The ‘new normal” – a phrase that will define the working world in the wake of the Covid-19 pandemic. Since lockdown, barely a day has gone by that it hasn’t appeared in the press in one form or another. Already the term has been bandied about so much that it bears little meaning for anyone who hears it.
But the way we work has changed. Dramatically. In April, HRLocker undertook a vigorous study of 650 CHROs and CEOs, across the UK and Ireland, to better understand how the Pandemic had impacted their organisations and their people, addressing key human resources challenges and the measures they had taken to overcome them.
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Here are three ways Covid-19 has changed the way we work:
Welcome to the World of Dual Working
Not disregarding the significant societal and economic hardship of the Pandemic, our research found that lockdown and the shift to remote working have actually yielded a number of positive, if not unexpected, benefits. 63% of organisations have reported that transitioning to remote working has positively impacted productivity, 38% claim organisational culture has improves and 42% say employee morale is up.
As Twitter has already demonstrated, a sizeable number of organisations are looking to dual-working models, where employees split their time between working from the office and home.
Almost three quarters (73%) of organisations plan to encourage employees to work remotely more often after lockdown, with 28% planning to significantly increase remote working.
For most, the long-term plan is to introduce some form of dual working, where time is split between working from the office and home/ a remote location.
Employee Wellbeing Takes Centre Stage
While the cost savings benefits of remote working models, such as reduced rents and travel subsidies, were a significant consideration for organisations (56%), the main reason for this switch to dual working is to create a better work/ life balance for employees (78%).
Cognisant of the disruption caused by lockdown, survey respondents stated that managing employee stress has been their greatest internal challenge for 40%.
Addressing this, 86% of businesses are taking measures to monitor and improve employee wellbeing, with the most popular measures including:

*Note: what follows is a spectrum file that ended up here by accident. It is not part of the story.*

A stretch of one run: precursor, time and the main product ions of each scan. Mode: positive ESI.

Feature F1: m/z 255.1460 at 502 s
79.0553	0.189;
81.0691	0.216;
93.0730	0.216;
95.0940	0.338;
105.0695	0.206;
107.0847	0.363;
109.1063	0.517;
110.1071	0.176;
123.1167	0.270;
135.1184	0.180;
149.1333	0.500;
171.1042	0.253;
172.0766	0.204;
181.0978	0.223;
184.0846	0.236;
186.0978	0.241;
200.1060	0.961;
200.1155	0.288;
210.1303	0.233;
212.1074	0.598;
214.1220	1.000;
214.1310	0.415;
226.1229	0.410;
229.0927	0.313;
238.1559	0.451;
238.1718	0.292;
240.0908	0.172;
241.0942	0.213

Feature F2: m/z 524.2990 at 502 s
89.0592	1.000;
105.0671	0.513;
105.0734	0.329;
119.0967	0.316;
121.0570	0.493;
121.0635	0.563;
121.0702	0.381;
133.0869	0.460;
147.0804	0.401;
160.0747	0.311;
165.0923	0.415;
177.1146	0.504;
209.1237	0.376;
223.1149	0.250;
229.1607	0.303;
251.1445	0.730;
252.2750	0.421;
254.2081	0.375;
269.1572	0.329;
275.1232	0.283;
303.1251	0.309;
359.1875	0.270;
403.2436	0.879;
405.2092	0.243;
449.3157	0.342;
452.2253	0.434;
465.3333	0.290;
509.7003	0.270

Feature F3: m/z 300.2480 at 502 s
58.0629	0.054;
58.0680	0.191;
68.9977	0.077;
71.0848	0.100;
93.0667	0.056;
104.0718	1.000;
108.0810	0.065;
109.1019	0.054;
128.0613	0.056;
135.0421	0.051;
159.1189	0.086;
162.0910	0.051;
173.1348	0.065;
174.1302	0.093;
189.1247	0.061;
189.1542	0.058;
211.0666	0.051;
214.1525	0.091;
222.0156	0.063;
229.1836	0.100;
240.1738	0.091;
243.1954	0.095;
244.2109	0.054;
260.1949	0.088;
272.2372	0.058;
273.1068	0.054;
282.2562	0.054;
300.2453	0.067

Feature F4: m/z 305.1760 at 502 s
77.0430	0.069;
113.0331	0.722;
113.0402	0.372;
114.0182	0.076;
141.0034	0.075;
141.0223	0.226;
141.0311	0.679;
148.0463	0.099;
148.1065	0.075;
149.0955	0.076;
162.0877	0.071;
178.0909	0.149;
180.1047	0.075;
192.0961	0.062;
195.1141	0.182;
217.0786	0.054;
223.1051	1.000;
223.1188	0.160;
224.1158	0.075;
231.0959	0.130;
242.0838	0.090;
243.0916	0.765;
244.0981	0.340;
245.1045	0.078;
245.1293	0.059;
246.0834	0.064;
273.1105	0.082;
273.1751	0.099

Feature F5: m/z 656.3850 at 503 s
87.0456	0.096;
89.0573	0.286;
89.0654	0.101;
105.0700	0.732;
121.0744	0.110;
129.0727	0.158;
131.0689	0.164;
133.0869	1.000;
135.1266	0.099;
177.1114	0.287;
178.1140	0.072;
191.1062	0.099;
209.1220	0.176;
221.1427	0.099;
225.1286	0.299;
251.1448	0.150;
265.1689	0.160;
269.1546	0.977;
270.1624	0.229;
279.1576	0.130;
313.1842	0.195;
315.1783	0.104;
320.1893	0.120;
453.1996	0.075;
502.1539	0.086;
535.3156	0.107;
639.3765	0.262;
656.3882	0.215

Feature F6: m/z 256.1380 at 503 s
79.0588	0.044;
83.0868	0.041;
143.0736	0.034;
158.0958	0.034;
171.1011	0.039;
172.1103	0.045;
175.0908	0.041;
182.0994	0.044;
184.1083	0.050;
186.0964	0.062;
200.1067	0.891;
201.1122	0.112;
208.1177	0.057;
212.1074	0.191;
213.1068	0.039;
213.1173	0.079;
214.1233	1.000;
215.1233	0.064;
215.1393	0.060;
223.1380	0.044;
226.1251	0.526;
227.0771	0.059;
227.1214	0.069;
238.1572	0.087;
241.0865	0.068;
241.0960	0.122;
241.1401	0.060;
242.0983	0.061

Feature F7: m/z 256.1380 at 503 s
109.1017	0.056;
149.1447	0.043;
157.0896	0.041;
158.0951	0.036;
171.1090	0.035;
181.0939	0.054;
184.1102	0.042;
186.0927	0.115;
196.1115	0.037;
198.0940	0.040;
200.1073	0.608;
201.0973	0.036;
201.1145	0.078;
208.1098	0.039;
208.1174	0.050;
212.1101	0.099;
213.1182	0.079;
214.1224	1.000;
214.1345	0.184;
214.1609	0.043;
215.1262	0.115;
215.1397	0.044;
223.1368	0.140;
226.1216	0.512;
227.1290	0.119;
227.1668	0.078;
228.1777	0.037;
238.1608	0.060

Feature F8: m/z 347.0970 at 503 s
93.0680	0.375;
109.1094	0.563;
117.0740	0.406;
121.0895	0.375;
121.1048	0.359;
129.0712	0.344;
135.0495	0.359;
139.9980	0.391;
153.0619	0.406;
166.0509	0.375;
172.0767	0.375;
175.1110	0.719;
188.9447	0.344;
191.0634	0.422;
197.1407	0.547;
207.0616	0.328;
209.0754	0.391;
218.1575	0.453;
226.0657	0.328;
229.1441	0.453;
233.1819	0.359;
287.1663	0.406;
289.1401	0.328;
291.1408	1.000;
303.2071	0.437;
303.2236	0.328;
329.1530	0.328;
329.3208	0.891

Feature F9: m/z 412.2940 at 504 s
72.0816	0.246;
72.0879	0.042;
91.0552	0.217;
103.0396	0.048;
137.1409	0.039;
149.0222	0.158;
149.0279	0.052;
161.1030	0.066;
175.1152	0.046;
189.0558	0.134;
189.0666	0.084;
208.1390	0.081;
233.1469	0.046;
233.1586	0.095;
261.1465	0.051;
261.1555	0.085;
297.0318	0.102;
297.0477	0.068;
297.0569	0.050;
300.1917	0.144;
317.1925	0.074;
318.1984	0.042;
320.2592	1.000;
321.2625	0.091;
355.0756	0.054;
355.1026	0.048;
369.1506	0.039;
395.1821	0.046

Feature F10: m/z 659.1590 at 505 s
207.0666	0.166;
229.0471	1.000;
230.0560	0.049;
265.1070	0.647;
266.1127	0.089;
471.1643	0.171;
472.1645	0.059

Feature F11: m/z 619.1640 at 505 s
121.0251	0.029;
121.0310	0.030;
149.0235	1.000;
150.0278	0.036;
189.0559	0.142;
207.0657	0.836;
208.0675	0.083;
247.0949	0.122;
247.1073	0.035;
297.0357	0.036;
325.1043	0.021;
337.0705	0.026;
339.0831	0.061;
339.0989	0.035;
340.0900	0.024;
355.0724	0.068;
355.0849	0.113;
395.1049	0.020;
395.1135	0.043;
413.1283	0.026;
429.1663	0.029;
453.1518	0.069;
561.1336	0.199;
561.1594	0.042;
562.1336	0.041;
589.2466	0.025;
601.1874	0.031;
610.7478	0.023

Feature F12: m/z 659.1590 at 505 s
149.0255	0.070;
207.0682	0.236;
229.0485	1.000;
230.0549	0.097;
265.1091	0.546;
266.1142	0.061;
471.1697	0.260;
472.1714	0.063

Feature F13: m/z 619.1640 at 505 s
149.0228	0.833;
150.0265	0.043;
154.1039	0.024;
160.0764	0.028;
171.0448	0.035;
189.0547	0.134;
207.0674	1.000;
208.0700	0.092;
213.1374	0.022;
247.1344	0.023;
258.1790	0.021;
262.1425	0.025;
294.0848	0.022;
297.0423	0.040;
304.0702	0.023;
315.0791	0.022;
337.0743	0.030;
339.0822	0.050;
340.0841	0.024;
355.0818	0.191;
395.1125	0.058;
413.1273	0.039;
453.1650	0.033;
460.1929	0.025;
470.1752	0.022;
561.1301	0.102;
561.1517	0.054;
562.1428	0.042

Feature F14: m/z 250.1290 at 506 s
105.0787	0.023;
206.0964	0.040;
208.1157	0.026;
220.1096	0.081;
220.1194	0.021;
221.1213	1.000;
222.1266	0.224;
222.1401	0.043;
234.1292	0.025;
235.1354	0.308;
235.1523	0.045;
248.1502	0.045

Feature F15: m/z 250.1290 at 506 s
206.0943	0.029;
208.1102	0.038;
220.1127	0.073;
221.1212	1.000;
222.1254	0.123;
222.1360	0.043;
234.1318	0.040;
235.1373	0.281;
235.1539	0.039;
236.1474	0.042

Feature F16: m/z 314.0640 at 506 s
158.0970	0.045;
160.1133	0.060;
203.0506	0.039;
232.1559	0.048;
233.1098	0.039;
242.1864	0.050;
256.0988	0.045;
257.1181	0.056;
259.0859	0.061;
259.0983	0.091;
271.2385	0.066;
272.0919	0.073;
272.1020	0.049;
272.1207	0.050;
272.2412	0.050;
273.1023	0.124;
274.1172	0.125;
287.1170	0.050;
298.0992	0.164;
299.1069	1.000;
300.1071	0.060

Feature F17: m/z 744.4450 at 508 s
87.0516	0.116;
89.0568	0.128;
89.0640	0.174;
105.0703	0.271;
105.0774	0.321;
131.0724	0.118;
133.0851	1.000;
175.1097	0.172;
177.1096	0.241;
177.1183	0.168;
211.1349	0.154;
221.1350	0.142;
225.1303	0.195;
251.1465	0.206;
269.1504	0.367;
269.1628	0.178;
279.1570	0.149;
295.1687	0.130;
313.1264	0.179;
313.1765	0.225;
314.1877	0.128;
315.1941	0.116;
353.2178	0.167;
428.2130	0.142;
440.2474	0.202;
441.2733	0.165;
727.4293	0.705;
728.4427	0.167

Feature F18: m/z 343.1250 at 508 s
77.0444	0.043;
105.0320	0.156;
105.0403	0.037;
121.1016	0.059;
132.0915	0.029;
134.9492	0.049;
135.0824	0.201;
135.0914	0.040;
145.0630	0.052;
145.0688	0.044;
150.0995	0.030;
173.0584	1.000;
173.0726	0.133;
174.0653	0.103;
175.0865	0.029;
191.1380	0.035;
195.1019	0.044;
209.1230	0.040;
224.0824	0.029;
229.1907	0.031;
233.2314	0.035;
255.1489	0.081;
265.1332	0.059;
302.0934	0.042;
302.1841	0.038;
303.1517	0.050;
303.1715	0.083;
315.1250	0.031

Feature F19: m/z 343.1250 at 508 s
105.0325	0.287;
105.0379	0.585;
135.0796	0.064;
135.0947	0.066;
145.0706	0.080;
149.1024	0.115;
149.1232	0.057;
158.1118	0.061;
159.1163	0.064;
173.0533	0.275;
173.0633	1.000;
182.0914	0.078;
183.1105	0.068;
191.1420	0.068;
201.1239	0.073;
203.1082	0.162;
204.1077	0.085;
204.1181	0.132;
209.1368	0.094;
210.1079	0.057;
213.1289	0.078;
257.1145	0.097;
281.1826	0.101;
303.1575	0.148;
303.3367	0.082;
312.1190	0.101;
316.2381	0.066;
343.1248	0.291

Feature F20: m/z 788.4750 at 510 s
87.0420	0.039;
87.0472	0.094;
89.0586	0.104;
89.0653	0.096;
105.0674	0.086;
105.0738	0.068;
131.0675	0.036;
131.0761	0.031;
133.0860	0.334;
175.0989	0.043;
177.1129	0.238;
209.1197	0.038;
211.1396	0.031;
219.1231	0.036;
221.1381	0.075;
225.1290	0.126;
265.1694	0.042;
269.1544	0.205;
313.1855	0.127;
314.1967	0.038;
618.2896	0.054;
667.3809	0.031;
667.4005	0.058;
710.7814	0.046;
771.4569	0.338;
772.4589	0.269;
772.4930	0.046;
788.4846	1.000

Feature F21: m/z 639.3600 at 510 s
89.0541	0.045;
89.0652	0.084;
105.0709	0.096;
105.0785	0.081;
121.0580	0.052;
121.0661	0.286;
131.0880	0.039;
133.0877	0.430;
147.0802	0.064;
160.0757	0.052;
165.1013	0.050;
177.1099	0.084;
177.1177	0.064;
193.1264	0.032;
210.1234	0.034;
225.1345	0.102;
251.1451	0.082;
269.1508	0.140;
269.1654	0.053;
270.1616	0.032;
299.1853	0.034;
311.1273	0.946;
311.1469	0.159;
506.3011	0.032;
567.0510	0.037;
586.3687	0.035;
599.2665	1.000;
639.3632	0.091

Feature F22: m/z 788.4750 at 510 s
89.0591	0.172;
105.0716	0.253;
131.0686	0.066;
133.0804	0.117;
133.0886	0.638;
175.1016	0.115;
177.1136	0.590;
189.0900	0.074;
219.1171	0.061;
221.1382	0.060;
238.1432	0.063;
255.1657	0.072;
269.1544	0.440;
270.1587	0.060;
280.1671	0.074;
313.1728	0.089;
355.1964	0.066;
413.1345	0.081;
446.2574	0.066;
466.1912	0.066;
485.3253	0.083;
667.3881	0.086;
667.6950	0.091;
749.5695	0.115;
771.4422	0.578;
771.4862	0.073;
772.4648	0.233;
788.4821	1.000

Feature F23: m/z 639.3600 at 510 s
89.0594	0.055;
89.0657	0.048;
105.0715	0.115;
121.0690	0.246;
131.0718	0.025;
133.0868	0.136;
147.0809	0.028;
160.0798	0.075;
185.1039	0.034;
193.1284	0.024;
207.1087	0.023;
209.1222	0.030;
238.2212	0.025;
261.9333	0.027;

- Regular one-to-one management calls – 68%
- Promotion of mental wellbeing e.g. subscriptions to mindfulness apps – 53%
- Promotion of physical wellbeing e.g. virtual yoga classes, etc – 40%
The transition to remote working brings with it its own set of unique challenges. To yield all the benefits remote working has to offer, organisations must promote practices and behaviours that align, engage and encourage their workforce.
Ready Adoption of Technology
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Prior to the Pandemic, one of the greatest hurdles to digital transformation was employee resistance. Fear of being made redundant by AI, inadequate training and so forth acted as a barrier to tech-enabled business practices.
However, with Lockdown, both employers and employees have embraced technology. In our survey, 84% of respondents said they had utilised technology to manage employees during the pandemic. Internal communications applications, such as Zoom and Teams, have been by far the most popular technologies, with 92% of respondents stating they use them. However, other software tools have been adopted to support HR functions, including training & development (45%), project management (37%) and time management (27%).
With both businesses and employees far more willing to adopt new technologies, we are likely to see a shift in the types of skills being sought, with a greater focus being placed on up-skilling and re-skilling workers for the digital age.
It’s crazy to think it took a pandemic for us to realise the multiple benefits of dual working. Beyond the initial indicators in this report, dual working can support innovation and collaboration, increase creativity and reduce unconscious bias. I believe companies that embrace the shift to this healthier, more efficient way of working, will emerge stronger and more successful in the long run.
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